Julie Seven Sage
Julie Seven Sage, a 13-year-old from Nashua, New Hampshire, has watched the stars for years, and now she’s headed there virtually. Julie, together with members of the Clay Center Amateur Radio Club (CC-ARC) at Dexter Southfield School in Brookline, MA, has six experiments that are being sent into space on a NASA sounding rocket and high-altitude balloon through an independent nonprofit program called Cubes in SpaceTM.
Cubes in SpaceTM, a program by idoodledu inc., selected six student projects from the CC-ARC for a summer launch. The program, which is a collaboration between Cubes in SpaceTM and NASA’s Langley Research Center, NASA’s Wallops Flight Facility and Colorado Space Grant Consortium, is a global competition for students to develop Science, Technology, Engineering, Arts, and Mathematics (STEAM) based experiments for launch into space via a NASA sounding rocket or a high-altitude scientific balloon mission. As part of the project, students developed and designed experiments to be integrated into a small 4-cm cube. Students are asked to use their communication, collaboration, critical thinking and creativity skills to write proposals for their experiments and submit them for consideration for launch. These proposals were reviewed by a team from Cubes in SpaceTM, and the students were given an opportunity to review feedback received, make changes, and resubmit their proposals for consideration.
This year, nearly 600 educators and thousands of students from 39 countries participated and proposed experiments for the missions. Among those entries, only 160 projects were selected for the launch.
Julie Sage was the student lead for the Cubes in SpaceTM program within the CC-ARC, getting 15 other youth members involved. “Being the student lead and organizer is stressful but fun,” Julie says of this opportunity.
They submitted six proposals for experiments. All six projects were accepted to fly. The students will have two projects on the sounding rocket and four on the high-altitude balloon. The kids have been working for the past six months on their experiments to get them designed and built. Julie Sage is group lead on one experiment, co-lead on three others, and has worked directly on five of the experiments. When asked how she felt about having the experiments fly into space Julie replied, “It’s so amazing because it is such a great opportunity that not a lot of people have!”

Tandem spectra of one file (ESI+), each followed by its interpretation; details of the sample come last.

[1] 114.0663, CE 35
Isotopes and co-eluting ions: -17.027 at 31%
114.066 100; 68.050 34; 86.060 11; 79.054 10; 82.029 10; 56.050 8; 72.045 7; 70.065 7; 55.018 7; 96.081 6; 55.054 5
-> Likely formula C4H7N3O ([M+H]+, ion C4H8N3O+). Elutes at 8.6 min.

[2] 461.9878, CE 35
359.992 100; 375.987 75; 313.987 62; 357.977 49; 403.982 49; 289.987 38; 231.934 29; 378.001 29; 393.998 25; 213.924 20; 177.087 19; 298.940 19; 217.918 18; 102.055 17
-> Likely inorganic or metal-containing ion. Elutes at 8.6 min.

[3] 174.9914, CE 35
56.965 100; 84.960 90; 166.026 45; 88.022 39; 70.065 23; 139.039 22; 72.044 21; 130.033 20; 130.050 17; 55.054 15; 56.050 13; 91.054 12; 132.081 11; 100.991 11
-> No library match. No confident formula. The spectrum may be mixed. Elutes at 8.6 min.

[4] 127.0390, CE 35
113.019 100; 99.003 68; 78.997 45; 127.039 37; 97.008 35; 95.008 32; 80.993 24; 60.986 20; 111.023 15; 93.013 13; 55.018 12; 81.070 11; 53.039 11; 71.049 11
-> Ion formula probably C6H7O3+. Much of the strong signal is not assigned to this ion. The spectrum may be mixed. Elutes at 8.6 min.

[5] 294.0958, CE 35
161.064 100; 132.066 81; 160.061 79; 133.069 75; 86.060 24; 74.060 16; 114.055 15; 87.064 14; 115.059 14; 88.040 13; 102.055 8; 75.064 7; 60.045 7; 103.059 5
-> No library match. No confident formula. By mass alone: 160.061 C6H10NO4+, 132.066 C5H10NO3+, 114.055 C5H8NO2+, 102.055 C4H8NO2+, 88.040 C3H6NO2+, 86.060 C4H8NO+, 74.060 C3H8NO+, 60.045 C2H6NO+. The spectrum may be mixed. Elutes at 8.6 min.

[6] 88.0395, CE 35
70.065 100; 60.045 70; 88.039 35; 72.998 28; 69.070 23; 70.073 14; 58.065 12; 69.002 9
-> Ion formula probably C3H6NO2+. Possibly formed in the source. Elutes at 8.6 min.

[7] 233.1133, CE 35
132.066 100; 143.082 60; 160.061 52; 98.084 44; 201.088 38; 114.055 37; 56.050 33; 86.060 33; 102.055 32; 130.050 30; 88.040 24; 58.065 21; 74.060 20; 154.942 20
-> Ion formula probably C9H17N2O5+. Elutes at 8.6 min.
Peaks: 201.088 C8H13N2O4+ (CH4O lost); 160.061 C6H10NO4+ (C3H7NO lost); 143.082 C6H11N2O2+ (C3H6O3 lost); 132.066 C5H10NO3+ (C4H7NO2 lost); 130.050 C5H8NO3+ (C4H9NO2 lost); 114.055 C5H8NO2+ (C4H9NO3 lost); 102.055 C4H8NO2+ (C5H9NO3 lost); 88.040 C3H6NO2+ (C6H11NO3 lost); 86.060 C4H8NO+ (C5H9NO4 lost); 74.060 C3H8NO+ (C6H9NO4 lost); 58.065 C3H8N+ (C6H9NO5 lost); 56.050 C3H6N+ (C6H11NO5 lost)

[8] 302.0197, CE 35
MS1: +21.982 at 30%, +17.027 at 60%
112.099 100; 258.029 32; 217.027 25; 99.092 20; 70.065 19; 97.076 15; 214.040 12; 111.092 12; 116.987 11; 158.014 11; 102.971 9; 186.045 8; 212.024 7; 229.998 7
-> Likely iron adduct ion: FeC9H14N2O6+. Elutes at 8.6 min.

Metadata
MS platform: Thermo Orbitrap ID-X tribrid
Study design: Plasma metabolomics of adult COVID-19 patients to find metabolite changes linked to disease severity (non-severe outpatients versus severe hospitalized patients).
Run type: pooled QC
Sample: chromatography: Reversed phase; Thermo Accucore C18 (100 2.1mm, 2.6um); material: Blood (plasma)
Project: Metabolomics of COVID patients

The experiment that Julie is leading deals with testing the differences between metal foam and solid metal, both made of aluminum, to shield astronauts and equipment from radiation in space and secondary radiation for return flights, or flights to Mars. Metal foam is lighter than solid metal and stronger. Julie was able to obtain some samples of a type of metal foam called SmartMetal from Isotech, Inc in Harleysville, Pennsylvania. She will compare the SmartMetal to aluminum 7075 aerospace grade solid aluminum. The radiation effects will be captured on dental x-ray film obtained with help from Paisner Dental Associates and Northeastern Pediatric Dental offices in Nashua, NH.
She is co-lead on two experiments that deal with the data error rates and the real-time effect of radiation and physics of launching on microprocessors. The other experiment where she is colead is testing the effect of radiation on 9 common fabrics for use in space tourism.
The experiments will be launched via sounding rocket on June 22nd from NASA’s Wallops Flight Facility on the eastern shore of Virginia, and the high-altitude scientific balloon in September from NASA’s Columbia Scientific Balloon Facility in Fort Sumner, New Mexico. Julie will be attending the rocket launch at Wallops on June 22nd. On June 21st she will be presenting information about her experiments to students, teachers, organizers, and NASA employees from all over the world.
Julie Seven Sage attends Pennichuck Middle School in Nashua, NH. She has attended a program called Girls Who Code at the Boys and Girls Club of Greater Nashua where she was learning code (python, java, HTML). Julie also has her own YouTube channel called Supernova Style Science News where she talks about the latest findings, discoveries, etc. in all branches of science. The Clay Center Amateur Radio Club membership exceeds 300, made up of parents, teachers, students, and even 12 NASA astronauts who are honorary members.